Android locator d47.org

 

Could you list all possible directories where Android apps may store data, providing description what kind of data are stored in each directory?

All apps (root or not) have a default data directory, which is /data/data/<package_name> . By default, the apps databases, settings, and all other data go here. If an app expects huge amounts of data to be stored, or for other reasons wants to "be nice to internal storage", there's a corresponding directory on the SDCard ( Android/data/<package_name> ).

Apart from that, all apps can store data anywhere on the SDCard, as there are no restrictions -- and many apps do so. They can use directory names freely (and they again do), which is what often makes it hard to decide what all that "junk" on the card is intended for, and what of it can be deleted.

Android locator d47.org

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Could you list all possible directories where Android apps may store data, providing description what kind of data are stored in each directory?

All apps (root or not) have a default data directory, which is /data/data/<package_name> . By default, the apps databases, settings, and all other data go here. If an app expects huge amounts of data to be stored, or for other reasons wants to "be nice to internal storage", there's a corresponding directory on the SDCard ( Android/data/<package_name> ).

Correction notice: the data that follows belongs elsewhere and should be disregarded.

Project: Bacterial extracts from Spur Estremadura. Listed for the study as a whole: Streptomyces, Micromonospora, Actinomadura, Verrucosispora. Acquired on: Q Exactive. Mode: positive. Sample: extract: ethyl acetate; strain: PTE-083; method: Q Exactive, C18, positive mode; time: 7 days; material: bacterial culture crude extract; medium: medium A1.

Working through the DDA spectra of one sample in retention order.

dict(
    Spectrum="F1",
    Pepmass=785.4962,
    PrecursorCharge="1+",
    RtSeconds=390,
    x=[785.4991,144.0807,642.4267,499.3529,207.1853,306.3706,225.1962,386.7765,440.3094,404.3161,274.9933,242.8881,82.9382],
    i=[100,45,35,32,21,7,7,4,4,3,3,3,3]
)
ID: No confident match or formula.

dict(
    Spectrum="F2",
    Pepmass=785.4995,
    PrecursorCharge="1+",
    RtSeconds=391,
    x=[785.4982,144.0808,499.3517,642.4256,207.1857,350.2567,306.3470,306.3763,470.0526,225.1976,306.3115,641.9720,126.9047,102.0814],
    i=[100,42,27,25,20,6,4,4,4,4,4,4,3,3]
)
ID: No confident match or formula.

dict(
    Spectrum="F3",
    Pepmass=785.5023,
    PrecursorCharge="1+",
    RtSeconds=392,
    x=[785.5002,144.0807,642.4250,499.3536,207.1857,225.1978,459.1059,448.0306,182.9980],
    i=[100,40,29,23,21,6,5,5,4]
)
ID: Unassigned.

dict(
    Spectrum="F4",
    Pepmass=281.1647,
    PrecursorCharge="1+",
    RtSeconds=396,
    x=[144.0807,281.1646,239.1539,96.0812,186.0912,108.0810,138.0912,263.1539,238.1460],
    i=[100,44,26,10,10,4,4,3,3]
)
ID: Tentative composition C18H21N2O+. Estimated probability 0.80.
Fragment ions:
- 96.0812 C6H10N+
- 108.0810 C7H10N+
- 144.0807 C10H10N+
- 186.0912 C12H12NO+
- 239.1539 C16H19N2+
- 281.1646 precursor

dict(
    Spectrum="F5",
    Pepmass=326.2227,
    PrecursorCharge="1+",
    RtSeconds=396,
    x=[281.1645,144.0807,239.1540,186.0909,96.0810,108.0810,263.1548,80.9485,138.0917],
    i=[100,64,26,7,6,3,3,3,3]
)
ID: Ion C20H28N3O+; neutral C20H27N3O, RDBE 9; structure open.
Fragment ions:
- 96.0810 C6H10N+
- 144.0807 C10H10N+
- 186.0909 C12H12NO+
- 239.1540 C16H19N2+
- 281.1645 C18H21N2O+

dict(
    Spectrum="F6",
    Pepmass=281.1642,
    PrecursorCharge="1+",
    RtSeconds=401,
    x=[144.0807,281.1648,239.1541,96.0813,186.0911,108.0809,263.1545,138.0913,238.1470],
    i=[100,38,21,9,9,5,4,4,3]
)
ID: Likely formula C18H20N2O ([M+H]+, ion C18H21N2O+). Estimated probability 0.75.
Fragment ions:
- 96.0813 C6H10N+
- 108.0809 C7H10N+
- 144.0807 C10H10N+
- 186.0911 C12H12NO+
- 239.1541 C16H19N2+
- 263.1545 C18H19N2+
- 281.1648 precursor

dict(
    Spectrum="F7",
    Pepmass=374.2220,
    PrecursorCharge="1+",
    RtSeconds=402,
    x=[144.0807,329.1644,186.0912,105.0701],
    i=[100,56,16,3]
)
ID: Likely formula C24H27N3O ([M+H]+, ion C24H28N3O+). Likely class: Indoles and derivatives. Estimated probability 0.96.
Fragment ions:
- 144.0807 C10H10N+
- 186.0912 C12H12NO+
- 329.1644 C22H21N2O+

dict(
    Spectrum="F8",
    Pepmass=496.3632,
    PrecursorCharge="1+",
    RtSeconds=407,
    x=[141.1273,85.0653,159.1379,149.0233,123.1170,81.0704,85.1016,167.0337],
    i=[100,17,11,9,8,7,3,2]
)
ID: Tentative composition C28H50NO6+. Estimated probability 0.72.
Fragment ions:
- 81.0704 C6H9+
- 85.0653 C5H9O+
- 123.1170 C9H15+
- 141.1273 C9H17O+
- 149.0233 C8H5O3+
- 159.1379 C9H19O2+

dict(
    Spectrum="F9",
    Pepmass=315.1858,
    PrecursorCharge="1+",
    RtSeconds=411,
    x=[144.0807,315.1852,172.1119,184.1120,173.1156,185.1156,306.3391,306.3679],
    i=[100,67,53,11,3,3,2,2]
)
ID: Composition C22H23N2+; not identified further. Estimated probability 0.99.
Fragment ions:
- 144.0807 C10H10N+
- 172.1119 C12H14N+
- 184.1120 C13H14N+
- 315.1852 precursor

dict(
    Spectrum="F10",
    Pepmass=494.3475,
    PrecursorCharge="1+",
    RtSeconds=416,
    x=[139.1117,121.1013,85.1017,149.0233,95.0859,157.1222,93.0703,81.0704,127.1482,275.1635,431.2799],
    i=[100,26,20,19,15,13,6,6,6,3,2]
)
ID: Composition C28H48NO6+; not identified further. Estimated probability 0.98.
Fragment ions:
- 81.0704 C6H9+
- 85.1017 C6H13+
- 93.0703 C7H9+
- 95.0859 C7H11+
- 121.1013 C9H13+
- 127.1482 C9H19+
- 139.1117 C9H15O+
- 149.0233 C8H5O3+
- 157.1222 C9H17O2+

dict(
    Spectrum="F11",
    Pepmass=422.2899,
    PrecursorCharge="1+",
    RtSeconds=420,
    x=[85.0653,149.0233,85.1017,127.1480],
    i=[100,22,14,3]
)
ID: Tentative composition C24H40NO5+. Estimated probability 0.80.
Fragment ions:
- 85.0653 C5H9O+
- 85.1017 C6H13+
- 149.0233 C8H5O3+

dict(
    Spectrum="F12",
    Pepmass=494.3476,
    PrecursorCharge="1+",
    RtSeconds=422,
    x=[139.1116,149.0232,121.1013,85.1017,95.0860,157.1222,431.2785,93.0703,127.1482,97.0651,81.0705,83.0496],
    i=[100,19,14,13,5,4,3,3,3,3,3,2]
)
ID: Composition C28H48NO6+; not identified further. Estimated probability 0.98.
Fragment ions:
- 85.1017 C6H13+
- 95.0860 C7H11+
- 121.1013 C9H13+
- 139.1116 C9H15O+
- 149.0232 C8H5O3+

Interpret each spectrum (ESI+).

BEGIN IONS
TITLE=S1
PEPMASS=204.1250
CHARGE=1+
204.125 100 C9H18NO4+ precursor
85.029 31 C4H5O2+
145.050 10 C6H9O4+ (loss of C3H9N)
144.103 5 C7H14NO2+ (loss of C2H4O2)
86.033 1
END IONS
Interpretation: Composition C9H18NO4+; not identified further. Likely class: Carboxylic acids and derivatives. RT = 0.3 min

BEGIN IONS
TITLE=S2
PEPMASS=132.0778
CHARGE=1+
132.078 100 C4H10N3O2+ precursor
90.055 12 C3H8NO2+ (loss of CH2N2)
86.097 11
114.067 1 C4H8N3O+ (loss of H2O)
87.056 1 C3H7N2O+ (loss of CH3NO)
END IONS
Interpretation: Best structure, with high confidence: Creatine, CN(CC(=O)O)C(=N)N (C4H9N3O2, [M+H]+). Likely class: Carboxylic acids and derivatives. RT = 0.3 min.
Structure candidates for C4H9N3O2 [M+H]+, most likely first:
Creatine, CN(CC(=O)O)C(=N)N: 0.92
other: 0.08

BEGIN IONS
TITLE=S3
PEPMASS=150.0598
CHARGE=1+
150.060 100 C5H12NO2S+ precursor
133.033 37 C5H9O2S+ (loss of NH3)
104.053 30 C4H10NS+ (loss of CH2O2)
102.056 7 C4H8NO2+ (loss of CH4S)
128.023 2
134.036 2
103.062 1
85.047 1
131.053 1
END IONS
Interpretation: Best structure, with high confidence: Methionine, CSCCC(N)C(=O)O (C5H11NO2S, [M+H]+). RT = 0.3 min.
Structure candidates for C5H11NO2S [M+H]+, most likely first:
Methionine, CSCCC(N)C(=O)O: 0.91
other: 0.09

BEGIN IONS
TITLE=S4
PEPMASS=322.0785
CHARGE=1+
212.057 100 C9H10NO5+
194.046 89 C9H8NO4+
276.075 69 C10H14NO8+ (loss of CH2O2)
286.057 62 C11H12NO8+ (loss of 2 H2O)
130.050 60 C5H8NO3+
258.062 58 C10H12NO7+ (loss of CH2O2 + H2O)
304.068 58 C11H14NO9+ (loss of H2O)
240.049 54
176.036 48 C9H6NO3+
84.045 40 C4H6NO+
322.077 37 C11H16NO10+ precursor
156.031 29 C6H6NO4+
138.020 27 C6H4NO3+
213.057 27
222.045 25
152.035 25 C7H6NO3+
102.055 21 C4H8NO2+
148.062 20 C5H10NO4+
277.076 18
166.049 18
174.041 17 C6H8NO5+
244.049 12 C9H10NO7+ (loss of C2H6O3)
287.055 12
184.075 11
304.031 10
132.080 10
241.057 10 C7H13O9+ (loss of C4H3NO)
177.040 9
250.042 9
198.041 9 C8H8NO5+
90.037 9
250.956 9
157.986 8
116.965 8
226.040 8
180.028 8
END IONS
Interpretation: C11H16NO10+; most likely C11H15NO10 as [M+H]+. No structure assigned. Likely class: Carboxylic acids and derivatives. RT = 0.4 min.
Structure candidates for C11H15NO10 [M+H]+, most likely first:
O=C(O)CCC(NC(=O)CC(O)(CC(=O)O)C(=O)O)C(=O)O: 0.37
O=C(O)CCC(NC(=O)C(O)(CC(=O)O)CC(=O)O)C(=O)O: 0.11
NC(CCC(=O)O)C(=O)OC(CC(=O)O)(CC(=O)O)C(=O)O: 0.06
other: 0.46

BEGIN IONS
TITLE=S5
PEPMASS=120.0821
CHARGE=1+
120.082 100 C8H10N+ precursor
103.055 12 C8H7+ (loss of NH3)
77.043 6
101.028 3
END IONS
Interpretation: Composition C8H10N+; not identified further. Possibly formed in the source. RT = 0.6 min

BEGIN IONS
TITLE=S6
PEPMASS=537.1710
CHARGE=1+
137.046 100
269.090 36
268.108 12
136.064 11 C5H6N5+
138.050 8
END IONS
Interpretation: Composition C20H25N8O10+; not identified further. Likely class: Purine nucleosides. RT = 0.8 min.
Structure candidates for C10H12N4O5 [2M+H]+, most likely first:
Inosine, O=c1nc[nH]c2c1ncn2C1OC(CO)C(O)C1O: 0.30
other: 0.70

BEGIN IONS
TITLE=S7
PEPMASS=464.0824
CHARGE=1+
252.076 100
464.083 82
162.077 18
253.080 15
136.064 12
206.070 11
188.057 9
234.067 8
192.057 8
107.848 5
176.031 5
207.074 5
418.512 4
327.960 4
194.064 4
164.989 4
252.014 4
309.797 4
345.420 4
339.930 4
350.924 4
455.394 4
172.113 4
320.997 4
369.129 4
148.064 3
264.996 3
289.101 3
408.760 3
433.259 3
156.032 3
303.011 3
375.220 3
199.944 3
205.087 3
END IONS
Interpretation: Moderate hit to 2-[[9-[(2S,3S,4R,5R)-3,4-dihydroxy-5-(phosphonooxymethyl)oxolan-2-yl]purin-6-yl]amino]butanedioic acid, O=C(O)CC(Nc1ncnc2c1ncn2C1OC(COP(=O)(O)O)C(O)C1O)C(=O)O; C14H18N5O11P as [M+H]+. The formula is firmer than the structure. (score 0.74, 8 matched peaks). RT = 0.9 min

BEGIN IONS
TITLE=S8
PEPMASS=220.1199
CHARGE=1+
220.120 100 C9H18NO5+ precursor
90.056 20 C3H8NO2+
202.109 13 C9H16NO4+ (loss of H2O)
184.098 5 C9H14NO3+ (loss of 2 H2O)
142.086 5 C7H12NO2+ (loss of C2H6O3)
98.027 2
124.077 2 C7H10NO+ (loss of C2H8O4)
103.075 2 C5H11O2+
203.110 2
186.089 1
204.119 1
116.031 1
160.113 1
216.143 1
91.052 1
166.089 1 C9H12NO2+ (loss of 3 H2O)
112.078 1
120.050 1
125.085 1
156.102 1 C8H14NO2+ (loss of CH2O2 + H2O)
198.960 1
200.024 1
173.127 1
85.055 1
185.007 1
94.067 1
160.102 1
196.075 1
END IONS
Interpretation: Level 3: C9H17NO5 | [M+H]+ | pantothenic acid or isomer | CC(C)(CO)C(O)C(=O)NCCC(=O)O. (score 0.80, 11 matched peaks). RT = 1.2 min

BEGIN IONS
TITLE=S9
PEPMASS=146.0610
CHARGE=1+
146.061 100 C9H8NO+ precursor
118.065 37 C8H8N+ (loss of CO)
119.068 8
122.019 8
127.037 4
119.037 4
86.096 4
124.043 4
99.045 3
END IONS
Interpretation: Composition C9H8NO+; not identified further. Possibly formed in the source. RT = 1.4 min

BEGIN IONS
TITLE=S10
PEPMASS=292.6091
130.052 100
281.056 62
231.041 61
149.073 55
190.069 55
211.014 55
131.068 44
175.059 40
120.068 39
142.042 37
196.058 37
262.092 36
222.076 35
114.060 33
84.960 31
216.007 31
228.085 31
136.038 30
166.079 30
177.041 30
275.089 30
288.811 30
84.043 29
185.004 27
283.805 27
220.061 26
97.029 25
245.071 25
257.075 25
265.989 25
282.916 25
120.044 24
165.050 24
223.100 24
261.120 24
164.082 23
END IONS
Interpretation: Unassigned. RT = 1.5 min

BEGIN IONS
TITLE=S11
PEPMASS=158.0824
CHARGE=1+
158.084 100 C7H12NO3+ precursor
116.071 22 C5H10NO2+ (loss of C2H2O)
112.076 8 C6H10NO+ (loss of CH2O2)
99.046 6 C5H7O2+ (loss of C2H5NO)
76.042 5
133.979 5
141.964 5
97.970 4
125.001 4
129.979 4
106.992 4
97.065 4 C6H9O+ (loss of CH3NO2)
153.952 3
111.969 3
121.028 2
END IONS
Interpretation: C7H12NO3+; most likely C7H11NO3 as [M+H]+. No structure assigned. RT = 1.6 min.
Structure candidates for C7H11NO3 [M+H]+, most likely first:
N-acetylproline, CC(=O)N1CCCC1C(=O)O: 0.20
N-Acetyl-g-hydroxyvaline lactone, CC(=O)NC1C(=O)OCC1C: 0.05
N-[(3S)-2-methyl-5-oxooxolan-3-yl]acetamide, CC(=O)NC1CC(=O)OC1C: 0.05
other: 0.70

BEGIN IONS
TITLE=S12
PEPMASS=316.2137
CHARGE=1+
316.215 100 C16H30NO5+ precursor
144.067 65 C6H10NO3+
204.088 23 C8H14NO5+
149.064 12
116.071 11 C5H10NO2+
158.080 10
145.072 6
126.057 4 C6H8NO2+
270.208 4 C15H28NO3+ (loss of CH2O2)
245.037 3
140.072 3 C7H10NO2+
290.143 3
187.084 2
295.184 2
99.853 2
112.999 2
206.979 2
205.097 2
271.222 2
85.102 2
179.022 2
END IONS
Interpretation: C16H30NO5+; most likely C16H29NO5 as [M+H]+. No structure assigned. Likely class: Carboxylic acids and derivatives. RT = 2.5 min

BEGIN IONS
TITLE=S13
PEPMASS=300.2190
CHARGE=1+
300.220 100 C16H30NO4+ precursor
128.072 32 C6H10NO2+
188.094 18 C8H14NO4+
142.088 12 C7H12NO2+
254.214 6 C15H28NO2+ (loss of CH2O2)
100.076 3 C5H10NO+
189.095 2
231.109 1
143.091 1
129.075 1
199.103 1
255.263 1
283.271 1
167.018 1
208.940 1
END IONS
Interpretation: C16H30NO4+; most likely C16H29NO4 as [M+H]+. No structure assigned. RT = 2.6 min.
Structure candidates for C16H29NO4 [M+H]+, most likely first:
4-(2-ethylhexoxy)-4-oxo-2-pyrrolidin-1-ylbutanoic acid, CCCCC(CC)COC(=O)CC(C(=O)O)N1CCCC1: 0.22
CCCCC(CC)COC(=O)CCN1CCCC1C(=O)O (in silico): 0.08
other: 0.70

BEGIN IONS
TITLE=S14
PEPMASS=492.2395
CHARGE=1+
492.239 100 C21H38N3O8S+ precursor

Apart from that, all apps can store data anywhere on the SDCard, as there are no restrictions -- and many apps do so. They can use directory names freely (and they again do), which is what often makes it hard to decide what all that "junk" on the card is intended for, and what of it can be deleted.

Google announced last week that it would release a new locator feature for Android devices called Android Device Manager, which helps owners find their lost or stolen phones and tablets. It was supposed to roll out later this month, but in a Google+ posting Wednesday , Google announced its immediate availability.

The feature works similarly to other locator services, like Lookout and Samsung's Find My Mobile , but now you get the feature natively on your Android device. Here's how to get started with Android Device Manager:

On your Android device, go to the Google Settings app, then tap on Android Device Manager. The locator feature is enabled by default, but to enable remote data wipe, tap on the box next to "Allow remote factory reset," then tap "Activate."